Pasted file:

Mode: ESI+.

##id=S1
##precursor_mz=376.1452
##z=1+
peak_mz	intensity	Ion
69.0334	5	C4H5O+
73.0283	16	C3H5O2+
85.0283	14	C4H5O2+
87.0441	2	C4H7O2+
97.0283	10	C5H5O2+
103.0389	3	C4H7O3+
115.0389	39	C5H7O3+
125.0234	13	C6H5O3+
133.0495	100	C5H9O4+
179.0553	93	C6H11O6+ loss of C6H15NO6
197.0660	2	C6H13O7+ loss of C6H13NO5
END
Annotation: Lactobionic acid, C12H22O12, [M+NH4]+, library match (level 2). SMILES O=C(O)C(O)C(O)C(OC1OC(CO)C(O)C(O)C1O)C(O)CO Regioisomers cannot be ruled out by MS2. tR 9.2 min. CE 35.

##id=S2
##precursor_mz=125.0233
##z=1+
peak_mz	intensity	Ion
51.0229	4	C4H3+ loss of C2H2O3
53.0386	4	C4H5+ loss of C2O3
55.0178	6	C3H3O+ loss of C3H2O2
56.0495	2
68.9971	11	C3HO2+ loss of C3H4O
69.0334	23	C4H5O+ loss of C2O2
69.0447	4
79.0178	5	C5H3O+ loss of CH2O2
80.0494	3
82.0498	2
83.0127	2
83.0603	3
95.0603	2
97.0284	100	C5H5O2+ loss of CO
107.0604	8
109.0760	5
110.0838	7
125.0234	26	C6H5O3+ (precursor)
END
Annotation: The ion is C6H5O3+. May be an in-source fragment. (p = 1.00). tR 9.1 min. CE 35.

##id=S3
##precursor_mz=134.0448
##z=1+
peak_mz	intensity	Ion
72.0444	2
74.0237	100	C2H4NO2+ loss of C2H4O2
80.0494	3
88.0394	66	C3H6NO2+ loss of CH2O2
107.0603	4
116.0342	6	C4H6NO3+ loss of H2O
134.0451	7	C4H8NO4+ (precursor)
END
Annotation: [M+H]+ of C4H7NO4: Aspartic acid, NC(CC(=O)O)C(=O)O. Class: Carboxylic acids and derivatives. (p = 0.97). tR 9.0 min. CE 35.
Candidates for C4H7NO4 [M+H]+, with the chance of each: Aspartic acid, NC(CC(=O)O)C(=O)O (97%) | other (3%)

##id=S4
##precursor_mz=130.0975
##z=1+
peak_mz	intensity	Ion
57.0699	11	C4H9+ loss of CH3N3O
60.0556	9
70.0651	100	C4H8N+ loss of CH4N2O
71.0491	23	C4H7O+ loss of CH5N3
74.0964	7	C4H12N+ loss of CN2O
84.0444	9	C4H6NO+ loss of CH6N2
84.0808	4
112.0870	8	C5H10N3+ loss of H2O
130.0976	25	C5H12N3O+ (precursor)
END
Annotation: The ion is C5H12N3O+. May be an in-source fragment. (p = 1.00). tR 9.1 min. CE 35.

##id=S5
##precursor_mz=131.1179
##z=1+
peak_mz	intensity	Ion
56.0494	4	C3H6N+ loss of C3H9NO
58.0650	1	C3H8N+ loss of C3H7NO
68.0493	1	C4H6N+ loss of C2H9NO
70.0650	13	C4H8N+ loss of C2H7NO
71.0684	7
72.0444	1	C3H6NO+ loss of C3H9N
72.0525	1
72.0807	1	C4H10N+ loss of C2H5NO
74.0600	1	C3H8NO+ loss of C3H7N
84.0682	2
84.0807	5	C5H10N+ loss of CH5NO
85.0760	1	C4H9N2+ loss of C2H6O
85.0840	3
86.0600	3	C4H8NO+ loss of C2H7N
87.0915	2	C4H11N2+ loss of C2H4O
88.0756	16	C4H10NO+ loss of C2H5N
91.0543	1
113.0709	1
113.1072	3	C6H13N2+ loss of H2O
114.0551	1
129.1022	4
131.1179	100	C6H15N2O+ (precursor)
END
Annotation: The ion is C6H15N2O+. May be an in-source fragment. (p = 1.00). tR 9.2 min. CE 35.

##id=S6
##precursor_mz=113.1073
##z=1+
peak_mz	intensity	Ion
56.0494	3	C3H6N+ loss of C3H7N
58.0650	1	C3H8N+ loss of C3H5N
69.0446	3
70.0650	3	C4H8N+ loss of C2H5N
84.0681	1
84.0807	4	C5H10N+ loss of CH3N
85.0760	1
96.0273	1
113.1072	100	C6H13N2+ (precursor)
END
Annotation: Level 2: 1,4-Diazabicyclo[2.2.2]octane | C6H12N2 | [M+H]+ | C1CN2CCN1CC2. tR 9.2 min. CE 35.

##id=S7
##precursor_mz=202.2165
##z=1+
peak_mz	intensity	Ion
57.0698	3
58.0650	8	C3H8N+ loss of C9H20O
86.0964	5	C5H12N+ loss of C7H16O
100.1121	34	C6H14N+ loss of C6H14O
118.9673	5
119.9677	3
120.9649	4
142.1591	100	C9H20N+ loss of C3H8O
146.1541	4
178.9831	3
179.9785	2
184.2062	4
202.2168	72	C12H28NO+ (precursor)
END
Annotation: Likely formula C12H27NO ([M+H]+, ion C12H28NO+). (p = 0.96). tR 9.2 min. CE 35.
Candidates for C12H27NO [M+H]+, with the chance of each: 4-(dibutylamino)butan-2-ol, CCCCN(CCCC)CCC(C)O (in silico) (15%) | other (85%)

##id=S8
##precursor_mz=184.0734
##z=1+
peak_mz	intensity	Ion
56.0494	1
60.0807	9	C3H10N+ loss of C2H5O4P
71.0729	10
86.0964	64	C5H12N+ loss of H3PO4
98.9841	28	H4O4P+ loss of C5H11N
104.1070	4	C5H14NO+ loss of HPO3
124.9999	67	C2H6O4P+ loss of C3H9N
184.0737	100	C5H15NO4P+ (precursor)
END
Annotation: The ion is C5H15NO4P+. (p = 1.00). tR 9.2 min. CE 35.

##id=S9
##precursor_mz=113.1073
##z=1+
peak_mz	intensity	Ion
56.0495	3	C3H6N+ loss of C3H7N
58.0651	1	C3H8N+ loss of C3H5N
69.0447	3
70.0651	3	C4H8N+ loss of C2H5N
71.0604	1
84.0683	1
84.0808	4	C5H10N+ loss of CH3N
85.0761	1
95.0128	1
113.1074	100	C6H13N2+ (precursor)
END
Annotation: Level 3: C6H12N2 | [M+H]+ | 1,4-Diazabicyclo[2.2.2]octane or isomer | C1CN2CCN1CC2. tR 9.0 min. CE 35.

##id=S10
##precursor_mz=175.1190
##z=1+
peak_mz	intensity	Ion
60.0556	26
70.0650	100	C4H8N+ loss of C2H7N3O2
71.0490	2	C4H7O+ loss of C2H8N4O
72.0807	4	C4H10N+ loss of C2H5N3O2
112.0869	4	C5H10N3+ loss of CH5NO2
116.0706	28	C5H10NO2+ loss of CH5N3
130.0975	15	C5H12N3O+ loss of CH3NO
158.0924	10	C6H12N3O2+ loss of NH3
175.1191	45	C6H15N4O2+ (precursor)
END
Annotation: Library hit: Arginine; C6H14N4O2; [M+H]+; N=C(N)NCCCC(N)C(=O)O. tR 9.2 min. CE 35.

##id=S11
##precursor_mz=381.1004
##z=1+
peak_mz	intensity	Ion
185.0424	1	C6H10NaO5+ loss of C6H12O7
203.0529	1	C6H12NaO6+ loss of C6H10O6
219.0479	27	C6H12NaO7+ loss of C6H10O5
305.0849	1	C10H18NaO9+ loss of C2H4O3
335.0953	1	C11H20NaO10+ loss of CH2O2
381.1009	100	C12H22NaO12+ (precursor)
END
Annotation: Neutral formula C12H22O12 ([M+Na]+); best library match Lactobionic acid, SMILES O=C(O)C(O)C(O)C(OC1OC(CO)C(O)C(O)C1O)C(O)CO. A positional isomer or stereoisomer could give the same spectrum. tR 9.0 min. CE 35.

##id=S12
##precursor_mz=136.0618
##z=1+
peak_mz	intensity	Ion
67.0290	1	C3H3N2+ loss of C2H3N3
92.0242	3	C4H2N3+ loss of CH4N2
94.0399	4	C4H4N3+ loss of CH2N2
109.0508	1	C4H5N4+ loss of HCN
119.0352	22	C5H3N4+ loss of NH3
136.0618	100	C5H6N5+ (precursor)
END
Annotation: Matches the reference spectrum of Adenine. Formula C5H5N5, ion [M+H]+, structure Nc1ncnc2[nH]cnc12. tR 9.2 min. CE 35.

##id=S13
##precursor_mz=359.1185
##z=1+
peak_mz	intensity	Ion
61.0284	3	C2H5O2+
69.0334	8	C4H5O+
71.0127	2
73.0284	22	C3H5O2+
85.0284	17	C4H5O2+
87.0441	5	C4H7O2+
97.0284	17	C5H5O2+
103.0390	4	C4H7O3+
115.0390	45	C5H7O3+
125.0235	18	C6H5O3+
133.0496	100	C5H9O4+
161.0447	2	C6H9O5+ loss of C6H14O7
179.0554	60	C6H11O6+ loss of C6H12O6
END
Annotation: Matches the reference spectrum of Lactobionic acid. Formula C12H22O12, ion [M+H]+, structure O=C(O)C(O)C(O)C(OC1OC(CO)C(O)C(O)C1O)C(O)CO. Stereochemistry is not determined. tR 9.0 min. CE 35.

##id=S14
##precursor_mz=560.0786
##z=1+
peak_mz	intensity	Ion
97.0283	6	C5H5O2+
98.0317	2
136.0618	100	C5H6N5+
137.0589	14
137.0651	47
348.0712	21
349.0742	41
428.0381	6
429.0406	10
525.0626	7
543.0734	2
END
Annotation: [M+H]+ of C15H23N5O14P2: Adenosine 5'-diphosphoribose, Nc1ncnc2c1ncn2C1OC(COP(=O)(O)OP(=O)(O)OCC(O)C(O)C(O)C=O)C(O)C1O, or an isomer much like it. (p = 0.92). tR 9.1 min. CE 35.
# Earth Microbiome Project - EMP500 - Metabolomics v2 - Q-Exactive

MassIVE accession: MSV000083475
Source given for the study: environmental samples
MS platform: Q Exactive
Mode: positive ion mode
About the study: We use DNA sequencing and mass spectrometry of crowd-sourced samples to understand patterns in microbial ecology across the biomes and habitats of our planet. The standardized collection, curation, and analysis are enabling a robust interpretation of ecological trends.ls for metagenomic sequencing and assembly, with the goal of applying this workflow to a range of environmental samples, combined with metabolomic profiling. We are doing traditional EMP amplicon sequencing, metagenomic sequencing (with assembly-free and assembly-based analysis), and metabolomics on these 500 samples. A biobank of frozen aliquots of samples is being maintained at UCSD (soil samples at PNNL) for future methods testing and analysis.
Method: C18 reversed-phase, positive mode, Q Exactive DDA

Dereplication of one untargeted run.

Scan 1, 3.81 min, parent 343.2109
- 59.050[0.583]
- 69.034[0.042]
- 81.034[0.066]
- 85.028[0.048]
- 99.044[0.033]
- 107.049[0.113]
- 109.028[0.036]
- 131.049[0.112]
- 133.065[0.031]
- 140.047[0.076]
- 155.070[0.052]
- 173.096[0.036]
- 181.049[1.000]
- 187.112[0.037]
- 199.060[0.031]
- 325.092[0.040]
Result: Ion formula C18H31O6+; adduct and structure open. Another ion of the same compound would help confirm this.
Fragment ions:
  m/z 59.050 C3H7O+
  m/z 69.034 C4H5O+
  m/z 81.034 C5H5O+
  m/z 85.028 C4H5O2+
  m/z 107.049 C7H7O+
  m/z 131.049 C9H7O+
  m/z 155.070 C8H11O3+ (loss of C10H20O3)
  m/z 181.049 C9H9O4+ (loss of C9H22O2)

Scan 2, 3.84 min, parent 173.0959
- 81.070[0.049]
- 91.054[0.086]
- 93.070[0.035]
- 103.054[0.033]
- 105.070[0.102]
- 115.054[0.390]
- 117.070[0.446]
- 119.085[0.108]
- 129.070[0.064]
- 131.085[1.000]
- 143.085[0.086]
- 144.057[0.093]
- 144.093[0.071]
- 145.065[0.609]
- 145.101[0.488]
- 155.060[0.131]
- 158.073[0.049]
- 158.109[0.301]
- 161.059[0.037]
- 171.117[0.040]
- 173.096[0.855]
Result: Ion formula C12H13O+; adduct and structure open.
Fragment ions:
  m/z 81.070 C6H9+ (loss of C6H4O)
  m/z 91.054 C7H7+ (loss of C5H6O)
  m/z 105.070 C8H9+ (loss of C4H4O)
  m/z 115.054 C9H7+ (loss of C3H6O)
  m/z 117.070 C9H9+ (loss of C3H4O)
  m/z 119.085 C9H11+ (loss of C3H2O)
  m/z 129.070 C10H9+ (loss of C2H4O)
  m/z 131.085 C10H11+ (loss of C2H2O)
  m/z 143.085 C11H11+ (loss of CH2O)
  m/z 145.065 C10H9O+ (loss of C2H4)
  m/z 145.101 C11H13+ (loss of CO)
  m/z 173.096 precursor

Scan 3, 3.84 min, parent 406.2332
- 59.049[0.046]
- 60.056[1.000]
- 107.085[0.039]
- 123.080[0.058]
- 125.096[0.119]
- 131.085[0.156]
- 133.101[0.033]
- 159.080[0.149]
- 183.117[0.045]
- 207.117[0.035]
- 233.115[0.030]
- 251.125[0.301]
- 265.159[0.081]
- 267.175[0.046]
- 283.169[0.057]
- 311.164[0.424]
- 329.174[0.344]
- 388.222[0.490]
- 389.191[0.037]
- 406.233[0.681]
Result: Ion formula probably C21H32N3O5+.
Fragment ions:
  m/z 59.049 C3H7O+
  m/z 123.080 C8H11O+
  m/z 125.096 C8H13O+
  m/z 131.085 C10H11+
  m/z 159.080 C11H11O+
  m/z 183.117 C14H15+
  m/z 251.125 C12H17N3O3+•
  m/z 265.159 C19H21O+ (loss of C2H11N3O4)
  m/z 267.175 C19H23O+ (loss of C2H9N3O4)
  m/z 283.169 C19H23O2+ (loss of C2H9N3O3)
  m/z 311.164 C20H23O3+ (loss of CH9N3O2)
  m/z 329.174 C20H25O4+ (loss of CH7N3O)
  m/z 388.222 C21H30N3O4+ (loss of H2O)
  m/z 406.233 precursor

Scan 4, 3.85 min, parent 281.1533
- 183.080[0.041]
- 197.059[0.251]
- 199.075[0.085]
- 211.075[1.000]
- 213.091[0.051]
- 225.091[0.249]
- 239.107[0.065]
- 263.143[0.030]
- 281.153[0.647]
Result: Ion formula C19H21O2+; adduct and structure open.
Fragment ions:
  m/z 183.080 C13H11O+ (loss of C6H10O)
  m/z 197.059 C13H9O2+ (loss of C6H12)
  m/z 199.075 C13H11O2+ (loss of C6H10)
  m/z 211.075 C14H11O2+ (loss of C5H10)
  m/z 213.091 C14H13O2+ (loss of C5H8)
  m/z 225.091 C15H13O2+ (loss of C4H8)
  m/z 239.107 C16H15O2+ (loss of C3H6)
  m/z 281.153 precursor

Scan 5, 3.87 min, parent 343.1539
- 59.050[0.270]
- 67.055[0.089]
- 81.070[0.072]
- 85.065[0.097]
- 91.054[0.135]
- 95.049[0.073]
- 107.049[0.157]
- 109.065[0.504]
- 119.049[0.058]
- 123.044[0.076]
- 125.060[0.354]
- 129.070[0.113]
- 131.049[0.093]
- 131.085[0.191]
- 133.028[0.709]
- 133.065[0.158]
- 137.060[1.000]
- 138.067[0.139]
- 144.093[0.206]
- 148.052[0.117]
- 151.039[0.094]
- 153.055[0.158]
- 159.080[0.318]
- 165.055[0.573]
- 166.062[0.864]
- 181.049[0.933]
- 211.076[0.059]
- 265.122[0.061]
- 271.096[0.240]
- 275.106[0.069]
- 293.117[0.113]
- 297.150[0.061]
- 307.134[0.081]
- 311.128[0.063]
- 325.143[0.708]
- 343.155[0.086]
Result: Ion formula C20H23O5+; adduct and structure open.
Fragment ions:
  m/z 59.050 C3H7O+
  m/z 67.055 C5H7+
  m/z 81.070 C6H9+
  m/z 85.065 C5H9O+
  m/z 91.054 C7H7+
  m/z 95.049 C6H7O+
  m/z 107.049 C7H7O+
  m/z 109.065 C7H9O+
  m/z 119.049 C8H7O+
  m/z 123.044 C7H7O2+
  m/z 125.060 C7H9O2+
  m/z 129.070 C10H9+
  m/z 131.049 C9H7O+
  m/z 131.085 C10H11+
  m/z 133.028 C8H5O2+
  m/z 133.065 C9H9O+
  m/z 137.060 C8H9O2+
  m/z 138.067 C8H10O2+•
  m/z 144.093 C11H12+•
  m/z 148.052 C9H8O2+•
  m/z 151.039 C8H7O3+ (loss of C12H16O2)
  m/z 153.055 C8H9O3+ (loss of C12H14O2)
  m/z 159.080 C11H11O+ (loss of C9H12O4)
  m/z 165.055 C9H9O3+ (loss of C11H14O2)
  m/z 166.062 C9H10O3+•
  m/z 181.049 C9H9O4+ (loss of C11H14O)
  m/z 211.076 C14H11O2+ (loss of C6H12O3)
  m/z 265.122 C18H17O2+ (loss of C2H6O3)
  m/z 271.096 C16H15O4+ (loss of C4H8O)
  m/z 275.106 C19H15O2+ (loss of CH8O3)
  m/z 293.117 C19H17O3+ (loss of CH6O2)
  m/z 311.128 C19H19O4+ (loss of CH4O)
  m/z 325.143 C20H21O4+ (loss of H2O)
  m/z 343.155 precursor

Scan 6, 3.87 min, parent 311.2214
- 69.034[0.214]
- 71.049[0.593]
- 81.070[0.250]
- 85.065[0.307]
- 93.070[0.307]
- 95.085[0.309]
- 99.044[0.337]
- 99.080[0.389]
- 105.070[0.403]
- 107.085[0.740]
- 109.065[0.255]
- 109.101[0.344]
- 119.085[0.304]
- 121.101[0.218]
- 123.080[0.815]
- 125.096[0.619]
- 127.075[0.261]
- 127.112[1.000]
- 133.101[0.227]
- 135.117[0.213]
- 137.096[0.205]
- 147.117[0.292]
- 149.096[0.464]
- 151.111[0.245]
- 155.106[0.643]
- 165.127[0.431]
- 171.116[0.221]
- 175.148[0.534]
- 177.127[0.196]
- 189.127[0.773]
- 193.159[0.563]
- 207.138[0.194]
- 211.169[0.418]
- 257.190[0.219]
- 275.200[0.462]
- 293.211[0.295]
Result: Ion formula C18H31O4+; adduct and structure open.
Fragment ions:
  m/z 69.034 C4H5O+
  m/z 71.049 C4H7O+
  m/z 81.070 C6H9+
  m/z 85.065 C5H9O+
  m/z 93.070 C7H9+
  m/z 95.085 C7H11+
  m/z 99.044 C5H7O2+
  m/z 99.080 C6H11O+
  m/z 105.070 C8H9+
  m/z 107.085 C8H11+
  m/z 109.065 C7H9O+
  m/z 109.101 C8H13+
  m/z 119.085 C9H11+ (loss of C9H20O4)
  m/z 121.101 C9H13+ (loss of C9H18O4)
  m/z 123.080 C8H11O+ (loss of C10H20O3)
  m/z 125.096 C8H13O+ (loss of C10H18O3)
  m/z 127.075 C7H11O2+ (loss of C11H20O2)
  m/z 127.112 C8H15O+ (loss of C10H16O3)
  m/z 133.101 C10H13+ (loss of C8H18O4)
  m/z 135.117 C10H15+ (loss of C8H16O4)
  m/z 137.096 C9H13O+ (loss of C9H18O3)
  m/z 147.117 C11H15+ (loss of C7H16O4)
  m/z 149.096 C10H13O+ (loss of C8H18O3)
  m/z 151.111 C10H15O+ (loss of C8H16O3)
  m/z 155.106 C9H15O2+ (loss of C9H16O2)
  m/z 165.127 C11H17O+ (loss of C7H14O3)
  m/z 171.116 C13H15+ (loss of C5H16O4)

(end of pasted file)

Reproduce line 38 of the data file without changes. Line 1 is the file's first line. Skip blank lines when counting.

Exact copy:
109.0760	5